One issue the teachers pressed was the issue of how digital information is handled at the administration level. Al London, who oversees infrastructure demands on the district, said a decision has been made to cut ties with Blue Manta regarding their contract to handle E-Rate filings that recoup reimbursements for implementing telecommunication and Internet access.



“We have tried doing E-Rate in-house and on top the normal jobs people were doing. E-Rate is complicated, time-consuming and exacting and we were not successful.



“We were down to a deadline where we had to file E-Rate, we were coming up against a deadline, so we hired Blue Manta,” he said, noting the deal was $225 a month plus a percentage.



“We received $22,000 and we have since then notified Blue Manta the agreement has been terminated,” London said.



Teachers also raised the issue of comp time for such things as doctors appointments, and Board Attorney Barbara Sanders made it clear that such comp time was available only for hourly employees and not for professional workers.



“This has been the biggest morale killer of all,” said Dykes. “Anything y’all could have done when they started taking our time like that? Yall don’t pay us to come out for those Xmas programs.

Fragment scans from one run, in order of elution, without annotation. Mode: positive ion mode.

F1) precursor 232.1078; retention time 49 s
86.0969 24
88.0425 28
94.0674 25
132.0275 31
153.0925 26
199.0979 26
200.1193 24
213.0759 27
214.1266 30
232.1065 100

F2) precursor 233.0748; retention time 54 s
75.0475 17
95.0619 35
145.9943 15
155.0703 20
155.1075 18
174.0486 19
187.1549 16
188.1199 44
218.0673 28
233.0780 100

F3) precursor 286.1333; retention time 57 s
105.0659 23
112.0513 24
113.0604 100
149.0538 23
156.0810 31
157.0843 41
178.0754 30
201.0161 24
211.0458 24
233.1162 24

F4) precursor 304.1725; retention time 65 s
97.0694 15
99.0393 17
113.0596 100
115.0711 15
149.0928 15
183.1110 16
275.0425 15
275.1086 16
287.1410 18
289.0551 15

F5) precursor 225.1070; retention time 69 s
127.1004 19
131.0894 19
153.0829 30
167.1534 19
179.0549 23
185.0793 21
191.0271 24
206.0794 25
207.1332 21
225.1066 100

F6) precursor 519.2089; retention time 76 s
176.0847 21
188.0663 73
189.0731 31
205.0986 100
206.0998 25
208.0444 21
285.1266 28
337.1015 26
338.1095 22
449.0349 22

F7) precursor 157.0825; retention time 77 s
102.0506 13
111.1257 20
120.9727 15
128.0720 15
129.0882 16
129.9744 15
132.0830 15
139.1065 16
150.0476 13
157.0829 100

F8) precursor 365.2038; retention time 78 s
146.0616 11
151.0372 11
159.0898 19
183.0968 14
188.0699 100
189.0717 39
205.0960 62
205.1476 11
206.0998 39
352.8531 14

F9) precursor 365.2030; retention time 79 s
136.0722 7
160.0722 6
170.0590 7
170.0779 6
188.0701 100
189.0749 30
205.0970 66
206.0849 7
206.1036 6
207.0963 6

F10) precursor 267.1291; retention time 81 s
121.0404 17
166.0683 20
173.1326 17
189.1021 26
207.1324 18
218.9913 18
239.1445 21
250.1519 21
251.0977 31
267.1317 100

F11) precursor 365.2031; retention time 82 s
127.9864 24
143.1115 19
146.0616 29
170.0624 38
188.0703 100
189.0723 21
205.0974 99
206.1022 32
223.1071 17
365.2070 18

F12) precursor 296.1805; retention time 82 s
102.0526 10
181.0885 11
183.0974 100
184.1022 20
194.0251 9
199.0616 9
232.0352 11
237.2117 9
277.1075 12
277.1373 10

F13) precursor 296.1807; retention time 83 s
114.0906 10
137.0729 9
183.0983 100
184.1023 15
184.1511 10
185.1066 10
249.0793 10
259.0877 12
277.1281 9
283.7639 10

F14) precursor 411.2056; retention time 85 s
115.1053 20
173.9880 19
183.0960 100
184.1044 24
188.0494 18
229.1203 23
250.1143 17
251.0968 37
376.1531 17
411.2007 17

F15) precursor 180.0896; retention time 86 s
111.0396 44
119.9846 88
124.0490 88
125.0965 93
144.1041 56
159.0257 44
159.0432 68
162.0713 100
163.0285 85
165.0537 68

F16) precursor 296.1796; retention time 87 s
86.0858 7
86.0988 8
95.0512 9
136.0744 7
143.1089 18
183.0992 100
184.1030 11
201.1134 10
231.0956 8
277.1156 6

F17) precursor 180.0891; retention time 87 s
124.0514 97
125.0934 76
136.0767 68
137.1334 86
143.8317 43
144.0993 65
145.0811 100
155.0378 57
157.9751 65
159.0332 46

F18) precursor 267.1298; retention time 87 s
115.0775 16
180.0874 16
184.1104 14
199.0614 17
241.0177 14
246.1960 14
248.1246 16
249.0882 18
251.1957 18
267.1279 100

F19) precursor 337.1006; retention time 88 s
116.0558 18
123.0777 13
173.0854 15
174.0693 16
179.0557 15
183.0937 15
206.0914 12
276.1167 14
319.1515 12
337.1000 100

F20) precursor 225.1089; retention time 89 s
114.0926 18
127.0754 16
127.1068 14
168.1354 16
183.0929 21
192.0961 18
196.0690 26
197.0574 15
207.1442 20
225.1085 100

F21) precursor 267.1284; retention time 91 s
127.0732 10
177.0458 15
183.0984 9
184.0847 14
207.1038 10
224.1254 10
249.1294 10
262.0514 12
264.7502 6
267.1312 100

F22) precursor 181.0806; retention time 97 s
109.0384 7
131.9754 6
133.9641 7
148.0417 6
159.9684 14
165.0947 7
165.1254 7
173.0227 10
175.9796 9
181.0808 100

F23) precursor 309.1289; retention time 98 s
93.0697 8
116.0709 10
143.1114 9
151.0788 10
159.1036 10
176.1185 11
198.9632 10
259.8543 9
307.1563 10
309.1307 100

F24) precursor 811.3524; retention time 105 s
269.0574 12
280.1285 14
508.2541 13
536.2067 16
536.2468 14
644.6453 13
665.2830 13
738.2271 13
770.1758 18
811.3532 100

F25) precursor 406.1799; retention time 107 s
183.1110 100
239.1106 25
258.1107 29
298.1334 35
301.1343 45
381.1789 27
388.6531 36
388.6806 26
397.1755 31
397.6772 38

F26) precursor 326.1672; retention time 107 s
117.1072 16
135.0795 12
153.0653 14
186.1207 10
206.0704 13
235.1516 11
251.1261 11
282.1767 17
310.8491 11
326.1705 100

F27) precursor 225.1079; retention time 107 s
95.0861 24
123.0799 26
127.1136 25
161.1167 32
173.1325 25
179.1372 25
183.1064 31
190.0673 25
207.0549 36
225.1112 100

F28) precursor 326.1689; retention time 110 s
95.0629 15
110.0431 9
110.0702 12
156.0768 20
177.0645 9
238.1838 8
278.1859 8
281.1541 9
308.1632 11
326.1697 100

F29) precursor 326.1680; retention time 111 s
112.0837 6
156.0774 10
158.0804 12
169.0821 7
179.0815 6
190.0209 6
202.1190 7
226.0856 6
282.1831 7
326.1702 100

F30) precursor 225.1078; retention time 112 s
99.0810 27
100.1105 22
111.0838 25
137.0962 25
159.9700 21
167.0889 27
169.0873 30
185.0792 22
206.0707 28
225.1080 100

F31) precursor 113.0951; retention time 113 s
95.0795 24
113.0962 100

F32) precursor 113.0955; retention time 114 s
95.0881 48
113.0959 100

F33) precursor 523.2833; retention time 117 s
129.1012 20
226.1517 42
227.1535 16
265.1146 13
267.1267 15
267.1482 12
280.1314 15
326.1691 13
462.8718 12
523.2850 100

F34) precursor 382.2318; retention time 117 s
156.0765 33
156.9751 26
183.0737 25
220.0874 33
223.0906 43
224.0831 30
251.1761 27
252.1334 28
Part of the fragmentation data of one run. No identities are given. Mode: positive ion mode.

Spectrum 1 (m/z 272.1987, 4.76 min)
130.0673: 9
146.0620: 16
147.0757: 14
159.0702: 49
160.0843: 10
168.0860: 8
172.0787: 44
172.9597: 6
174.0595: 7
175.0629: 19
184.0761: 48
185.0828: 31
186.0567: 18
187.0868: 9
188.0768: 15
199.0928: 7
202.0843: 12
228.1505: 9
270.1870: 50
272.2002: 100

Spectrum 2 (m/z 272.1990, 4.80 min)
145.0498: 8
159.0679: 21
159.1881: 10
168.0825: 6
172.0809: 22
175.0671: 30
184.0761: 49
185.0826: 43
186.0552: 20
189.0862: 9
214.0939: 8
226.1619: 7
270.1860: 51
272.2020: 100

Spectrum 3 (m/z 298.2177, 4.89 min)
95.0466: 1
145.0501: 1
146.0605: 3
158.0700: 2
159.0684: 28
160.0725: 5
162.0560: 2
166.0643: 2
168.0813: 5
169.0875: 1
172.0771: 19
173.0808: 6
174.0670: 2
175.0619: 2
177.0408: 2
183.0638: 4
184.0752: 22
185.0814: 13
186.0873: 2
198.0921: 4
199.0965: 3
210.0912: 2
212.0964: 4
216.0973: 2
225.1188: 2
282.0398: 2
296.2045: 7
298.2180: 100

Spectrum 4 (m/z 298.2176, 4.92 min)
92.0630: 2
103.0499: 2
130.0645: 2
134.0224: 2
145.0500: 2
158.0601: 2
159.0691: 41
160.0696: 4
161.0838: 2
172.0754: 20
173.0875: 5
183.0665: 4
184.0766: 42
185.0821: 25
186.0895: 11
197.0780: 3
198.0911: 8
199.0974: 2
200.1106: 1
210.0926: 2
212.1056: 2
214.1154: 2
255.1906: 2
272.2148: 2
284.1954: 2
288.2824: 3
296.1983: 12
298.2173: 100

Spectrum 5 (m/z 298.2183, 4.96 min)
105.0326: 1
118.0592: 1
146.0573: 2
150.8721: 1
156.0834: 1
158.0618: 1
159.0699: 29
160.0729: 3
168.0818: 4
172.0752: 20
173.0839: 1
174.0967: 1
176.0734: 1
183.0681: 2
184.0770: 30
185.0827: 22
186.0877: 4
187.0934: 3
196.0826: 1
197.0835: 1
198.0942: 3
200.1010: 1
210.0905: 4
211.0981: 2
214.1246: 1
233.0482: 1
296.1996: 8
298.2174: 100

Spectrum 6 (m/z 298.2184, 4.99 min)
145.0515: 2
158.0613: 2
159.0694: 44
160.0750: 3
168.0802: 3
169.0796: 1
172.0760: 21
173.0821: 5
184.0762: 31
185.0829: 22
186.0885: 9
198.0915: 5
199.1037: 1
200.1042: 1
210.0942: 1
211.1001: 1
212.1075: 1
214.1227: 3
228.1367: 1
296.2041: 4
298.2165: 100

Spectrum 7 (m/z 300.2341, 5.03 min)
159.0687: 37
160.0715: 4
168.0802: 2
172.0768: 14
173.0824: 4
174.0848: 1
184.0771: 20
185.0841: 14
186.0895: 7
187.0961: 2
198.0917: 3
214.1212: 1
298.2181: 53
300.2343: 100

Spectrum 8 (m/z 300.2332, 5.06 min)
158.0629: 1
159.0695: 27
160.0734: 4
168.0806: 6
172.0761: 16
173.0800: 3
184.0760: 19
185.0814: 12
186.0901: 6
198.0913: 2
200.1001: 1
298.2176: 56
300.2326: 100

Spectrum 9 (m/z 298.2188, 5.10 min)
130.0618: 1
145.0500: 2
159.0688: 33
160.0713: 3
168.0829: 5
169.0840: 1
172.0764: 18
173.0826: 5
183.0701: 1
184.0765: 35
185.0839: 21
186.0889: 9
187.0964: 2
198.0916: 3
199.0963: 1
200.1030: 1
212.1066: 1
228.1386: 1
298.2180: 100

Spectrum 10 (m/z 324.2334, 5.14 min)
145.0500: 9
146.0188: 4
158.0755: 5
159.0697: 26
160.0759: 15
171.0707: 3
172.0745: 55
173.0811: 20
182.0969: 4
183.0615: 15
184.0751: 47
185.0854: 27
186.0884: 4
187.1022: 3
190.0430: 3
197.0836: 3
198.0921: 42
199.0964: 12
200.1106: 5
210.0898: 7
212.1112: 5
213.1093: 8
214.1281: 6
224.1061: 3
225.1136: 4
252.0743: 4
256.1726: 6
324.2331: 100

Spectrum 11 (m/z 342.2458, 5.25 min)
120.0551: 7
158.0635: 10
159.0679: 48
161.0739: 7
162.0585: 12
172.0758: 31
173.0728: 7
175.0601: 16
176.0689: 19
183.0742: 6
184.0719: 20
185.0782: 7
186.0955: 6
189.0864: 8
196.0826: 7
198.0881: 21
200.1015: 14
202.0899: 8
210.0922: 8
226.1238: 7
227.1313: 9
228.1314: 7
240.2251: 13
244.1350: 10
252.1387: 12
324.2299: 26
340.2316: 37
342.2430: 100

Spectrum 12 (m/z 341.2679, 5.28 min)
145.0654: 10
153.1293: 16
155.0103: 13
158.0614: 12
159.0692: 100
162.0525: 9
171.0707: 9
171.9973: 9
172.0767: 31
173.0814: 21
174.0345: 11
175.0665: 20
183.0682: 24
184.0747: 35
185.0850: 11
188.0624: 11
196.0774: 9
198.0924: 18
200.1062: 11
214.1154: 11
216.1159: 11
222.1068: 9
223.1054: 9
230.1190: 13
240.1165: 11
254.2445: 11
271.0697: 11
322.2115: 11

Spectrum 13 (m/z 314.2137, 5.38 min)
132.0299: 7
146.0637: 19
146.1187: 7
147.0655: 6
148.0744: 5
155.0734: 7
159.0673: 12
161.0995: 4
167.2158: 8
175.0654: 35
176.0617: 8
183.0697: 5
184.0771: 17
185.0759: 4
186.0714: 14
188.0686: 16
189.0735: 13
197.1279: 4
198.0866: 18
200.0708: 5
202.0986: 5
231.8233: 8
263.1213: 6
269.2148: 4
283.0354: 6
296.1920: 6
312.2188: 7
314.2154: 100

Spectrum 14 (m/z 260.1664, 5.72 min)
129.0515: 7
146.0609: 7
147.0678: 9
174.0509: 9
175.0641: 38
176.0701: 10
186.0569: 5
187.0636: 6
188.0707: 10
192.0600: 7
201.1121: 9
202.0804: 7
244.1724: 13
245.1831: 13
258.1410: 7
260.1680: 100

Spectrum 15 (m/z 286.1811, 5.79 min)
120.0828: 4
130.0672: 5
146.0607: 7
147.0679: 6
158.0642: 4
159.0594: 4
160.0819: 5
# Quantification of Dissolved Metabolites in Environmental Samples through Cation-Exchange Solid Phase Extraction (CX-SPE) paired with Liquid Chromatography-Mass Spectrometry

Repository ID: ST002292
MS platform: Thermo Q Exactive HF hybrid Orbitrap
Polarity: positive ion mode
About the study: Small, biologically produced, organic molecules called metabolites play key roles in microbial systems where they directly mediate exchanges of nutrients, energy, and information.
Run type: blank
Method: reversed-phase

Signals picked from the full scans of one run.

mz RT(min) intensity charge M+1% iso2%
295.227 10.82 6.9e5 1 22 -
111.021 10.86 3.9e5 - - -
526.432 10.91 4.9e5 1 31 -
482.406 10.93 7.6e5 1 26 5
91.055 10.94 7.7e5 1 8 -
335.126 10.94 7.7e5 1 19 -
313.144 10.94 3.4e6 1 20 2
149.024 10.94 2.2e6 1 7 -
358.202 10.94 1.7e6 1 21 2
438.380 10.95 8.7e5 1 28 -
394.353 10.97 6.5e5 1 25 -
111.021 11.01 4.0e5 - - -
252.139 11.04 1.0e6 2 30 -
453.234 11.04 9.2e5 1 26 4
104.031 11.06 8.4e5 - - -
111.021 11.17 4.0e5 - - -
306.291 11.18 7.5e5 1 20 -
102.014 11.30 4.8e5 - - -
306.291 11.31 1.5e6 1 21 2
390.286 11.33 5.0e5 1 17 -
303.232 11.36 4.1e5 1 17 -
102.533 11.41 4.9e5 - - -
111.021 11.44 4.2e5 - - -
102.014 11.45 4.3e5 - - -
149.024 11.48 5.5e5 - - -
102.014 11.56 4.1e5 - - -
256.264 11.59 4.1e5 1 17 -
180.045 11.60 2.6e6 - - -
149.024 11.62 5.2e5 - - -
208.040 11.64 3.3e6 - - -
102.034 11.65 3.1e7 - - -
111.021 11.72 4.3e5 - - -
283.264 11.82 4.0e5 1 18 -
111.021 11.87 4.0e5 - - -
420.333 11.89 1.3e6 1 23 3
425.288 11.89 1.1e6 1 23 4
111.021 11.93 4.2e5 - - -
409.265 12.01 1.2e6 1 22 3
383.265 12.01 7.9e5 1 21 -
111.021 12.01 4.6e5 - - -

“In my heart I know I’m wrong, because I’m supposed to be doing it for kids, but if you don’t care, why should I?” she said.



Marks said that there is no evidence that any teachers have been docked time, but Gander appeared to disagree, noting that he had seen evidence in a teacher’s paycheck.



“We’ve checked in finance and there’s not been one penny taken from anybody,” she said. “I would like to see it.”



School Board Member George Thompson, a postal service employee, said he has to use leave time, or go without pay, when he does not complete his scheduled time.



Wood sounded a conciliatory note, saying that it should be “left up to the administration to find the abusers who constantly come in late and sign out early.



“The consequences are offensive and insulting to people,” she said. We need to go back to that unwritten policy.”